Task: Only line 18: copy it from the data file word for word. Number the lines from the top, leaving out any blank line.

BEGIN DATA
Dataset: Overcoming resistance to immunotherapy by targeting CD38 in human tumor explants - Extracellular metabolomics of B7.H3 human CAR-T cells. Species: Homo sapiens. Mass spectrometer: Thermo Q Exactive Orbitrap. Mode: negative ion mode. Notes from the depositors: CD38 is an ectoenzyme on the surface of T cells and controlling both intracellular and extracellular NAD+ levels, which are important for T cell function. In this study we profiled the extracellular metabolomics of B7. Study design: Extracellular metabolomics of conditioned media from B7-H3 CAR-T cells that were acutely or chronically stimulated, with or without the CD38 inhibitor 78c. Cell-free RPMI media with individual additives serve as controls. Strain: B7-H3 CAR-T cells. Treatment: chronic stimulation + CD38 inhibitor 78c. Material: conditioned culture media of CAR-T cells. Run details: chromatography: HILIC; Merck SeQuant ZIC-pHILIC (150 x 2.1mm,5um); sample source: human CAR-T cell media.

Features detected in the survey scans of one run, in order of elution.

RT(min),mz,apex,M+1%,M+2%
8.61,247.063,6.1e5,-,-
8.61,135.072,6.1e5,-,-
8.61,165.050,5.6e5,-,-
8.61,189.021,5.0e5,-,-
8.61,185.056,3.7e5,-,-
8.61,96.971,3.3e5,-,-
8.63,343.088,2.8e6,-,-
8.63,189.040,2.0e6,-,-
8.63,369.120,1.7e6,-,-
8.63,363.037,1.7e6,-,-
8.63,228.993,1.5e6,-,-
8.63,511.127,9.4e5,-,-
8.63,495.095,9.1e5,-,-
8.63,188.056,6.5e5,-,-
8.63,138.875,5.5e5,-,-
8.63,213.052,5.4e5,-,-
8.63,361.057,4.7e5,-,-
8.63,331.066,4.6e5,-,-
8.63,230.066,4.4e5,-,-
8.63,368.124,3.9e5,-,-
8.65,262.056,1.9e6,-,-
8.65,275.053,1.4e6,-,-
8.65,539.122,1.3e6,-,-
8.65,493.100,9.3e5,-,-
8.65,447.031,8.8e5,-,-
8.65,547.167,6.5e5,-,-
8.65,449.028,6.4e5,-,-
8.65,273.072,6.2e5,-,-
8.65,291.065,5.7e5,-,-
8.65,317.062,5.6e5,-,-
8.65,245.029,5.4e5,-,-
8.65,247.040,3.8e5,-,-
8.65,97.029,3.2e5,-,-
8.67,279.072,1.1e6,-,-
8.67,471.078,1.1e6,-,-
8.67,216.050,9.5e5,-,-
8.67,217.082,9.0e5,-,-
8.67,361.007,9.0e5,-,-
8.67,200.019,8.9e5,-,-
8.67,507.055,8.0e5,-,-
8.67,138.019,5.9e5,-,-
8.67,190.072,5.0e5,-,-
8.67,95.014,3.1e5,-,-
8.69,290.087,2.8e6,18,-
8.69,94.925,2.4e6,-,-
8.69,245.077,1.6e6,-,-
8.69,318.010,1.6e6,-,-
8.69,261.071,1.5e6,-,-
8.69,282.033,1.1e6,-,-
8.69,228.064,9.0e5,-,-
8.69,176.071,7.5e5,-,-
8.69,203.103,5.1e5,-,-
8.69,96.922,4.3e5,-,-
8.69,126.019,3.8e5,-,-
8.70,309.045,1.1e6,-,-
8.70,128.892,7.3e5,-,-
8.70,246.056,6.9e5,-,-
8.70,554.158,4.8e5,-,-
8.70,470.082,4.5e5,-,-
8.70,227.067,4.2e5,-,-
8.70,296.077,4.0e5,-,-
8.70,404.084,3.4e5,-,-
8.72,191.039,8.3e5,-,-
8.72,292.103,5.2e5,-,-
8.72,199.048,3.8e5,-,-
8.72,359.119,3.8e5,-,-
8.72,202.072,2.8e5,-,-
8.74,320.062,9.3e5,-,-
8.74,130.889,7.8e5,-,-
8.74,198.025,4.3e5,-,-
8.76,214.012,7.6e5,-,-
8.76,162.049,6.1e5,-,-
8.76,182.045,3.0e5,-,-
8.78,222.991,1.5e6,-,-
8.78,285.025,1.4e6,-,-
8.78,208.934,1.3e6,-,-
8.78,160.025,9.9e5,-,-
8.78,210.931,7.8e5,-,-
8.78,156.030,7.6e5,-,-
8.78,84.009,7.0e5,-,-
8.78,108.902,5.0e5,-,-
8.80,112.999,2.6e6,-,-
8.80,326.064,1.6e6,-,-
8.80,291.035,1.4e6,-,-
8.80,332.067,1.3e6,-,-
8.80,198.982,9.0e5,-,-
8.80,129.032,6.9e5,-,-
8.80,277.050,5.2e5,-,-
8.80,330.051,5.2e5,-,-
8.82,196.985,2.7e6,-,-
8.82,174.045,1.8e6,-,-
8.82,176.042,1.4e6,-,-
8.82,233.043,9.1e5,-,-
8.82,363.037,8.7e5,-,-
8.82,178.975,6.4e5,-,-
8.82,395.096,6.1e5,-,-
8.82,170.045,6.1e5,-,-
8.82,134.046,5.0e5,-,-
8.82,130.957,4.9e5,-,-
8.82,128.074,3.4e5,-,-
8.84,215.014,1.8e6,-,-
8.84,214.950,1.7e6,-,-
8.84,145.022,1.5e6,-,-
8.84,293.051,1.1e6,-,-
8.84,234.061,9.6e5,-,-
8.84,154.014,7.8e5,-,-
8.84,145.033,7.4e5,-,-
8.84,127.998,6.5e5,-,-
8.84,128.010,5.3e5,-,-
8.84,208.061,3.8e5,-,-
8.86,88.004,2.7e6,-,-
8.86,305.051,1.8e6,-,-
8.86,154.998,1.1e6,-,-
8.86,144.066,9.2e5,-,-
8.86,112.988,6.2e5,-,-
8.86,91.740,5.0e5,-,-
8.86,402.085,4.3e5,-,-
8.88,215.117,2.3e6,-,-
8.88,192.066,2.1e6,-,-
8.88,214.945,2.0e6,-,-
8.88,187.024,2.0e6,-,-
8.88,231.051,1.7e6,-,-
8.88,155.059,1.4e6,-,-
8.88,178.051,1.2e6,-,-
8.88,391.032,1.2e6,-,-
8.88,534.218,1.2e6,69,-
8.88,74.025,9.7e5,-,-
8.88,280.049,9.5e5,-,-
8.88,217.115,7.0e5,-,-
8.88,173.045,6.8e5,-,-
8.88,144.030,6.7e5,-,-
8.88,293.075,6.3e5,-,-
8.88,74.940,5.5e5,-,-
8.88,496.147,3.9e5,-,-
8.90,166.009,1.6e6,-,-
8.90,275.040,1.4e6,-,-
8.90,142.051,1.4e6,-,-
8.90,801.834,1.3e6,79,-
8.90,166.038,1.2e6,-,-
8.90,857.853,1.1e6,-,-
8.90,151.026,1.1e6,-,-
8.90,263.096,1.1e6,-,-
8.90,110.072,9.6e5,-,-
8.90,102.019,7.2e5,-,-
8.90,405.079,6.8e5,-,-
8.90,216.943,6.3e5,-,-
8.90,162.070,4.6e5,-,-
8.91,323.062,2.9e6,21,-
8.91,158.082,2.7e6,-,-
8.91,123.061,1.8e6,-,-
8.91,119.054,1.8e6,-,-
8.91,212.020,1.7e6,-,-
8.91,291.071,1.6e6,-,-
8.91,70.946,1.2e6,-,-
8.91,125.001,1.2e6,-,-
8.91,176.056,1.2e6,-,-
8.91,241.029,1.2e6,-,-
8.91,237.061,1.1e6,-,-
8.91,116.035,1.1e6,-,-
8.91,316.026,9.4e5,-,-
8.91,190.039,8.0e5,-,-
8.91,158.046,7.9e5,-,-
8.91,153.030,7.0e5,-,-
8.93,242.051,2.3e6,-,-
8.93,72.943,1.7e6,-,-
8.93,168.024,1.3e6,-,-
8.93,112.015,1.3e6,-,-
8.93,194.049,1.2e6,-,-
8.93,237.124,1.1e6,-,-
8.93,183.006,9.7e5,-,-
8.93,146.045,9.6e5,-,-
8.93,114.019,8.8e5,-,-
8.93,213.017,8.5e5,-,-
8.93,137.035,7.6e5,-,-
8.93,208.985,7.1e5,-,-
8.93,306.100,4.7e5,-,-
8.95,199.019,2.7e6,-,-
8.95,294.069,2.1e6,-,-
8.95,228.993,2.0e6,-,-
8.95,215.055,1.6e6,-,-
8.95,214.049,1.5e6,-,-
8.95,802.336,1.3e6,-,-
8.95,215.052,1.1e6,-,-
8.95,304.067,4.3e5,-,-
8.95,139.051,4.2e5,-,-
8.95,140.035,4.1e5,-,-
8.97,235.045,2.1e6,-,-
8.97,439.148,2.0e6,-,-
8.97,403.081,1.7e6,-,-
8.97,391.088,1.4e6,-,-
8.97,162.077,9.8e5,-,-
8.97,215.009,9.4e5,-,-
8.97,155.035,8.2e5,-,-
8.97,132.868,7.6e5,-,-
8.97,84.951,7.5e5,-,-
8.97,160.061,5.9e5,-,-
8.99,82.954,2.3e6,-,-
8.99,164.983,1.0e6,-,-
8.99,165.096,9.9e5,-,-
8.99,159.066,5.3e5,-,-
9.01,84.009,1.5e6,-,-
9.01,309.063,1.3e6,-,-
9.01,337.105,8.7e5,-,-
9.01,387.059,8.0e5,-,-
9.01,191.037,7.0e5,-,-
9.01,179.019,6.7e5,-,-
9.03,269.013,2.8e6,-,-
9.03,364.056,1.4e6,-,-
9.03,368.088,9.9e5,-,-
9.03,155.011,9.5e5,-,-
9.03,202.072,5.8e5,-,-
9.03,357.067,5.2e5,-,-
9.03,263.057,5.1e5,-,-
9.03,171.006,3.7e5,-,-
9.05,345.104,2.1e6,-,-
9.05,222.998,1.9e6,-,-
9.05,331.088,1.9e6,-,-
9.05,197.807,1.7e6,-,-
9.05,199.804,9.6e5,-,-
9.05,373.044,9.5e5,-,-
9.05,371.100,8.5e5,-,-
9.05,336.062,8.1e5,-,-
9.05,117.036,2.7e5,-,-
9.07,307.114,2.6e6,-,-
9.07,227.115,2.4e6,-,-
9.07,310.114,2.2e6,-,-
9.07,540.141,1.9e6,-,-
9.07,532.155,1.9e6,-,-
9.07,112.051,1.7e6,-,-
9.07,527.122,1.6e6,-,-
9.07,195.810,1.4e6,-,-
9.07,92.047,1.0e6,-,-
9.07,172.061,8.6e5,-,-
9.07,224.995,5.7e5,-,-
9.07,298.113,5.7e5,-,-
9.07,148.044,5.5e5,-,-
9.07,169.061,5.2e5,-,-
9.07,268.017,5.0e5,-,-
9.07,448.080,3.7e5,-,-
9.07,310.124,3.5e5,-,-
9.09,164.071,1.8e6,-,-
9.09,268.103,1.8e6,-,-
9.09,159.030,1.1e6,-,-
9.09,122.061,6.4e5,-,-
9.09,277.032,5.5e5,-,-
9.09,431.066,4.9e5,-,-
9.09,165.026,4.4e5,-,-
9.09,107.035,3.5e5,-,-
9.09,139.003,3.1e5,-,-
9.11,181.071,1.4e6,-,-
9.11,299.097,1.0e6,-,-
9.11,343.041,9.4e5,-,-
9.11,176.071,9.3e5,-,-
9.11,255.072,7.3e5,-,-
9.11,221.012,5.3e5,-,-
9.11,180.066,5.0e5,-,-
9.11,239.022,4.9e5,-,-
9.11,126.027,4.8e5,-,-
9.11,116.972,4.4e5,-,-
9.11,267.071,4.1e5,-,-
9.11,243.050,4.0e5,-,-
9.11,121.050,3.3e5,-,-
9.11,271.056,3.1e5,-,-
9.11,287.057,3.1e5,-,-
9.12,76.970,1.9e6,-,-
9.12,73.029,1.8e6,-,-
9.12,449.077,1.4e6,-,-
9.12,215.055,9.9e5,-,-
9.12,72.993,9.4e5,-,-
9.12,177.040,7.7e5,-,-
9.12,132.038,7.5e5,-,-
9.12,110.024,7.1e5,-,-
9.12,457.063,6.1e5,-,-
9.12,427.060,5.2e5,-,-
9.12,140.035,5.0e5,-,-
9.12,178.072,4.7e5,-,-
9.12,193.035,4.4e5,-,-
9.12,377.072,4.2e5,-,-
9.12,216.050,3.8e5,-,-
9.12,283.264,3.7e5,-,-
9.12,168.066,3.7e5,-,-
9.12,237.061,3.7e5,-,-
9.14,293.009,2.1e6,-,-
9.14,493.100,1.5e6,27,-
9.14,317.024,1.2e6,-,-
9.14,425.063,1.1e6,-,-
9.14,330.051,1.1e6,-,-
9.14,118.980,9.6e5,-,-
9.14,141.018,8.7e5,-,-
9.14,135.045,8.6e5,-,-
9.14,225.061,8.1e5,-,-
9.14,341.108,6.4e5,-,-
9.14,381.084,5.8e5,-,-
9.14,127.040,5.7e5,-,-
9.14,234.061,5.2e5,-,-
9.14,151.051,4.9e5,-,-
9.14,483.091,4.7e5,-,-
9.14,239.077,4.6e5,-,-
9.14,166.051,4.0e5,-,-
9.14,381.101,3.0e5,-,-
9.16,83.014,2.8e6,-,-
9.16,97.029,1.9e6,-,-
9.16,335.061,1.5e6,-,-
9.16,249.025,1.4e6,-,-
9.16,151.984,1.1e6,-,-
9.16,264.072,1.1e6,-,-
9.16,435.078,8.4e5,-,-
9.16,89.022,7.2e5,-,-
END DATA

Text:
8.63,138.875,5.5e5,-,-